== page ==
A very odd historical episode I learned about only from reading Daniel Okrent’s Last Call: The Rise and Fall of Prohibition is the congressional reapportionment following the 1920 census. Or, rather, the lack of reapportionment. They just didn’t do one, part of an effort to dilute the franchise of Catholic and Jewish immigrants.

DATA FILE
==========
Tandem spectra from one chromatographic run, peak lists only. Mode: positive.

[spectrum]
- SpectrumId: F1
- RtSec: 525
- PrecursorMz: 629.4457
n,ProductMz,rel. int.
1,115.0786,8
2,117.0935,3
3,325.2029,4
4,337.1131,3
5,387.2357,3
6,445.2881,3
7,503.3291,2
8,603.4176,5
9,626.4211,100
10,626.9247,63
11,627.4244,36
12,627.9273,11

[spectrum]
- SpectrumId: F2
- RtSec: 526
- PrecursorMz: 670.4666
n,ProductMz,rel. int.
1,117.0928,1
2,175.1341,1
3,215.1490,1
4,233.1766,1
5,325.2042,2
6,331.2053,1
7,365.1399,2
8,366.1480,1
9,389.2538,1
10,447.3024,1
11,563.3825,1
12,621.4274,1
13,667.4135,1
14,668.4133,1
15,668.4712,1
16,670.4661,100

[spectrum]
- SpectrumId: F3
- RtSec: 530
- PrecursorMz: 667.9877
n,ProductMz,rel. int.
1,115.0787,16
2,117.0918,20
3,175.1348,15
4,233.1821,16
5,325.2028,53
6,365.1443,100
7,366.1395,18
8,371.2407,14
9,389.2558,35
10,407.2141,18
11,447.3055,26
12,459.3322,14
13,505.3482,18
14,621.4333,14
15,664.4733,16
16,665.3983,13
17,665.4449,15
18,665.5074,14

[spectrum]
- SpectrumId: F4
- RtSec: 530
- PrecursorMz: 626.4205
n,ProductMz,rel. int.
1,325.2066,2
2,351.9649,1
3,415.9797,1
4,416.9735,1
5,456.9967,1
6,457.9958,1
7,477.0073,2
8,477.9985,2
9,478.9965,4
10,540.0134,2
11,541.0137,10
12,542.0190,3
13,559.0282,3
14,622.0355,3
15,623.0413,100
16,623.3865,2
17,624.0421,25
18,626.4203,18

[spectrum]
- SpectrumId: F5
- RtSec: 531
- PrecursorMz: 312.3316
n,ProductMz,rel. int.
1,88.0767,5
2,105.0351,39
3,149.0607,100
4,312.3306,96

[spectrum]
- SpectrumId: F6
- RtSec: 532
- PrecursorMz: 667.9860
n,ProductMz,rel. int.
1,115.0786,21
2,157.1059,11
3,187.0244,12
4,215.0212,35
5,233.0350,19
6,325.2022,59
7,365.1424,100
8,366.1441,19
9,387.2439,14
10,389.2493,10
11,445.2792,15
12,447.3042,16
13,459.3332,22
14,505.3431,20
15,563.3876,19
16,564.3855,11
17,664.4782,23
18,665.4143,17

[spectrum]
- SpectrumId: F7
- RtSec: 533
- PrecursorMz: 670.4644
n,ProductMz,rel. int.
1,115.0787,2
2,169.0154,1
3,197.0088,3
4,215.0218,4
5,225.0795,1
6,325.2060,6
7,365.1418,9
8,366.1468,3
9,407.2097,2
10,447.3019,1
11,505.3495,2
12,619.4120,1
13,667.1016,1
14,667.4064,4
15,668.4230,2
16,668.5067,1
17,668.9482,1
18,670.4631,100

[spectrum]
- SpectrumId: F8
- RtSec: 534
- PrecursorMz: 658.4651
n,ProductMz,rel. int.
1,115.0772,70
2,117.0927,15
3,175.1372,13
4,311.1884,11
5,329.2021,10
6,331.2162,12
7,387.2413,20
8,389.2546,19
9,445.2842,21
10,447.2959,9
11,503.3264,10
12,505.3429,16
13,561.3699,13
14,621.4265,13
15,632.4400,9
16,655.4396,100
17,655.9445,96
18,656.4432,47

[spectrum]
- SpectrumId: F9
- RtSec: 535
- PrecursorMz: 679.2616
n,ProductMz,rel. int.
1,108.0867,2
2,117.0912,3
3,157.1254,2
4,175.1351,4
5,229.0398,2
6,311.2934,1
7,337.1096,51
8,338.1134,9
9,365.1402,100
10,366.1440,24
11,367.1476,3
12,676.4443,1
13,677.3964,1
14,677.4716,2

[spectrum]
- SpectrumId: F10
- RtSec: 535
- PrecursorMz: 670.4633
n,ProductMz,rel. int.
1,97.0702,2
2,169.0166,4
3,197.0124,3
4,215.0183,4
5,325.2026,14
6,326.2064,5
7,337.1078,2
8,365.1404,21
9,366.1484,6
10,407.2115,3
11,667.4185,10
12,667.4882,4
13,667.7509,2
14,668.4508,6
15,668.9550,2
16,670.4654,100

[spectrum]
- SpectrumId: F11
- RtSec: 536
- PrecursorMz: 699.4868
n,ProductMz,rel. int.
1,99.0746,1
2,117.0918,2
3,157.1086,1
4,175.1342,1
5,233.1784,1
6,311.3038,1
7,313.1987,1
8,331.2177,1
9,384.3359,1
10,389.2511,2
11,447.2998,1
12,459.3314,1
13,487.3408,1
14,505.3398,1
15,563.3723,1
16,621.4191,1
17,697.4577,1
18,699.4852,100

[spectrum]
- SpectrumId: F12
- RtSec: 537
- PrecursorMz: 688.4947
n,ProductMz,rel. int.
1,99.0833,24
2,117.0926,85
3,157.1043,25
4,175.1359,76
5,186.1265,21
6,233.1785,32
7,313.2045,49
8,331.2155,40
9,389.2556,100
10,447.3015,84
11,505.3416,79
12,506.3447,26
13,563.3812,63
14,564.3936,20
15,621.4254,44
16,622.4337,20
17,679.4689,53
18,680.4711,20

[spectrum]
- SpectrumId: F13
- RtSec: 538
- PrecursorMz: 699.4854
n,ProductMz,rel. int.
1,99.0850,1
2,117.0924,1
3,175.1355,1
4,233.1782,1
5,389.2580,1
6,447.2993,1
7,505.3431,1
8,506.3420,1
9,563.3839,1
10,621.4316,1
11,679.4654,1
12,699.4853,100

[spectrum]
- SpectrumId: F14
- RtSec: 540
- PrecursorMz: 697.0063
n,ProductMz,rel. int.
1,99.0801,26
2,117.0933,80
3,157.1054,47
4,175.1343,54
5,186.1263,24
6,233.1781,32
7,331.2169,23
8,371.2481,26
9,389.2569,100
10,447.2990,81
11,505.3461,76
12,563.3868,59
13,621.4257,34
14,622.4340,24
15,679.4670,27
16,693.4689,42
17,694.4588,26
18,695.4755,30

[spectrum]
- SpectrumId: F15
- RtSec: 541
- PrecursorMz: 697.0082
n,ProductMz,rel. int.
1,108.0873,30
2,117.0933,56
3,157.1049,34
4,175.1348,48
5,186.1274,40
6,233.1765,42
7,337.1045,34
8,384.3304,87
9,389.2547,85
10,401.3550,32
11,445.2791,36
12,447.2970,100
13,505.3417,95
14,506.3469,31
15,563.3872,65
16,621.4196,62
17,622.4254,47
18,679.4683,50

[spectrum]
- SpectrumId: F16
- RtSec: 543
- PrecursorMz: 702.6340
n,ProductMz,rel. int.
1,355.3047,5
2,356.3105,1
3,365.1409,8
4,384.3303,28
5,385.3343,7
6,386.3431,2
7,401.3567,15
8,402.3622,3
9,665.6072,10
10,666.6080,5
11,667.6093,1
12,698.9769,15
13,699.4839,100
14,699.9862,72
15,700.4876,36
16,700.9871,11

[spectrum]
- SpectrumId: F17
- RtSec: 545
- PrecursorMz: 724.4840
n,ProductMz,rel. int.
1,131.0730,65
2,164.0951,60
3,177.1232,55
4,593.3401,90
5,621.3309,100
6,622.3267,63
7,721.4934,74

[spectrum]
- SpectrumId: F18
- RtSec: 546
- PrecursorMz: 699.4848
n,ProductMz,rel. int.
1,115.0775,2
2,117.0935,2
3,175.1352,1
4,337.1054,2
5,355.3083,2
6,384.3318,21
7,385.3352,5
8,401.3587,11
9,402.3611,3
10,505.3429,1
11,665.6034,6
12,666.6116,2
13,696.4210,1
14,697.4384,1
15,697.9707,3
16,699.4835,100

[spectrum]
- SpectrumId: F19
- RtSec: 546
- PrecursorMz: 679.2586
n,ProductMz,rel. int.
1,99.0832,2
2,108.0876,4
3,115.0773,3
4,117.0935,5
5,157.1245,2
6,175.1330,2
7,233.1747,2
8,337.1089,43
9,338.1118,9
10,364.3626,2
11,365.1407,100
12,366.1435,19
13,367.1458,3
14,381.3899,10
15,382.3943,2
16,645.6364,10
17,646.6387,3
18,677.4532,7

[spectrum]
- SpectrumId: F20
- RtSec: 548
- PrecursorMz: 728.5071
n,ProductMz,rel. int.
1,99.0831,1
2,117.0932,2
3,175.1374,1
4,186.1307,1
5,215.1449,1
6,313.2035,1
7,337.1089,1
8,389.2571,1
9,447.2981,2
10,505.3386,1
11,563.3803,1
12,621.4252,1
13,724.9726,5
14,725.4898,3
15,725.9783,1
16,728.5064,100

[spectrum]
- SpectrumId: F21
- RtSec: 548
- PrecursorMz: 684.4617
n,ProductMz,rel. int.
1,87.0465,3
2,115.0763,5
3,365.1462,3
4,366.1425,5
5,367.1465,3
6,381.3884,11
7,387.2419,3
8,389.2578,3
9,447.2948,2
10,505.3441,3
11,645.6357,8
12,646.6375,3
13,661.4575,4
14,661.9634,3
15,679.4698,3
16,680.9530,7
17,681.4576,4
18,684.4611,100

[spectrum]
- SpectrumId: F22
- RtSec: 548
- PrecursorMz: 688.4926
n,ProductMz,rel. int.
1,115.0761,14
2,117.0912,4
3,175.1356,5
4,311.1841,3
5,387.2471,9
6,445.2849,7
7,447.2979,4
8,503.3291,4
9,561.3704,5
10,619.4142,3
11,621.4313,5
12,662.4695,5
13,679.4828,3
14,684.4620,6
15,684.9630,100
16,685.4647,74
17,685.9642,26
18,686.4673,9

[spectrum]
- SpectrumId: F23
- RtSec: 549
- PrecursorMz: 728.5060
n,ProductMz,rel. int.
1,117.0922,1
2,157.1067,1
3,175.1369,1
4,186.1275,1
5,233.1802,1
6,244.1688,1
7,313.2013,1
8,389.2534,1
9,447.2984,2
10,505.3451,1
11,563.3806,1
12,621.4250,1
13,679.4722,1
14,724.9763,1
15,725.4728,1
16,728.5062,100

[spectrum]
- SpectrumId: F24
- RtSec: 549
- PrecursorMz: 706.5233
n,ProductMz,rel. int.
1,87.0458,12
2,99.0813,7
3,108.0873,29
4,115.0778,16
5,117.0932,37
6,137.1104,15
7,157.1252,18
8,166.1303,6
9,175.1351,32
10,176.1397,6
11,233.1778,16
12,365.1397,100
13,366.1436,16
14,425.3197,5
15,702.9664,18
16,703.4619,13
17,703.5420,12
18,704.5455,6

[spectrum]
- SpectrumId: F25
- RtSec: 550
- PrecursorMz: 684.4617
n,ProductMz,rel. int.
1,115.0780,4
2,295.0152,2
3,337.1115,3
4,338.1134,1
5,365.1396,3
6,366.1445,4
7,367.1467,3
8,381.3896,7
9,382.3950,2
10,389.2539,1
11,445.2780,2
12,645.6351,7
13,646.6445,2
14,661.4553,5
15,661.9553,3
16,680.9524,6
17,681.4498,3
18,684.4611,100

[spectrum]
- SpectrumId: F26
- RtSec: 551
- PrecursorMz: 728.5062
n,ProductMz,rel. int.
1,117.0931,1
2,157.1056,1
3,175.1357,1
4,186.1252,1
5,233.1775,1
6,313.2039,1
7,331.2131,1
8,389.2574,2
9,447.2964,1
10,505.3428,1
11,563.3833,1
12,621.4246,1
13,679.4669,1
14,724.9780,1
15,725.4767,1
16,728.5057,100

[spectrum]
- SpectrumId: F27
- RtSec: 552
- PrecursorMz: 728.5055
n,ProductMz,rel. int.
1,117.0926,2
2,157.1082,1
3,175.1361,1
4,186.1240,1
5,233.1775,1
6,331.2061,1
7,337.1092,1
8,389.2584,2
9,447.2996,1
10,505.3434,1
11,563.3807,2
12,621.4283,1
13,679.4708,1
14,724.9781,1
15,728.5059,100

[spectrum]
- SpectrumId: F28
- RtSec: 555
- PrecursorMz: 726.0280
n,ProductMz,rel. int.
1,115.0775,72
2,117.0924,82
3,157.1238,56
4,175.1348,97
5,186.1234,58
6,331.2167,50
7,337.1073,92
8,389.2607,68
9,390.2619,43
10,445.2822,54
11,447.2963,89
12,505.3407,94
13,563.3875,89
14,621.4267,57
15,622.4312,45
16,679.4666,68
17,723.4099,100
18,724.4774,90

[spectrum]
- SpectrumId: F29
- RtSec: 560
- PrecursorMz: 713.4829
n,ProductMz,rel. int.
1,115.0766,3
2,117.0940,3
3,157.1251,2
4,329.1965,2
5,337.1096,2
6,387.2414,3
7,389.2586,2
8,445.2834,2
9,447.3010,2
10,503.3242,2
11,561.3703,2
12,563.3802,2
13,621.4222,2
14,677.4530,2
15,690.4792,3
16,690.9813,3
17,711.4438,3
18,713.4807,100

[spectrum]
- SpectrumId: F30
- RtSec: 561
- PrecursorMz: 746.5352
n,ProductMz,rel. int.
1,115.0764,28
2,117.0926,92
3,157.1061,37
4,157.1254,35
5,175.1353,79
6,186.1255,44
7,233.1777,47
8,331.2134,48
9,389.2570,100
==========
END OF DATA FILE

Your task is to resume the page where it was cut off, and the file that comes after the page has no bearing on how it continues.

One consequence of this is that I’d never understood before is that the Roosevelt Revolution of the early 1930s was powered by what must have been an incredibly dramatic redrawing of the electoral map. Consider that in 1910 the US population was 92 million and by the time they redistricted 20 years later it had grown to 122 million. And the change wasn’t even distributed. Kansas went from 1.69 million to 1.88 million (11% increase) while Chicago went from 2.19 million to 3.38 million (54% increase). Redistricting is always important, but when you manage to skip a decade the results get really wild.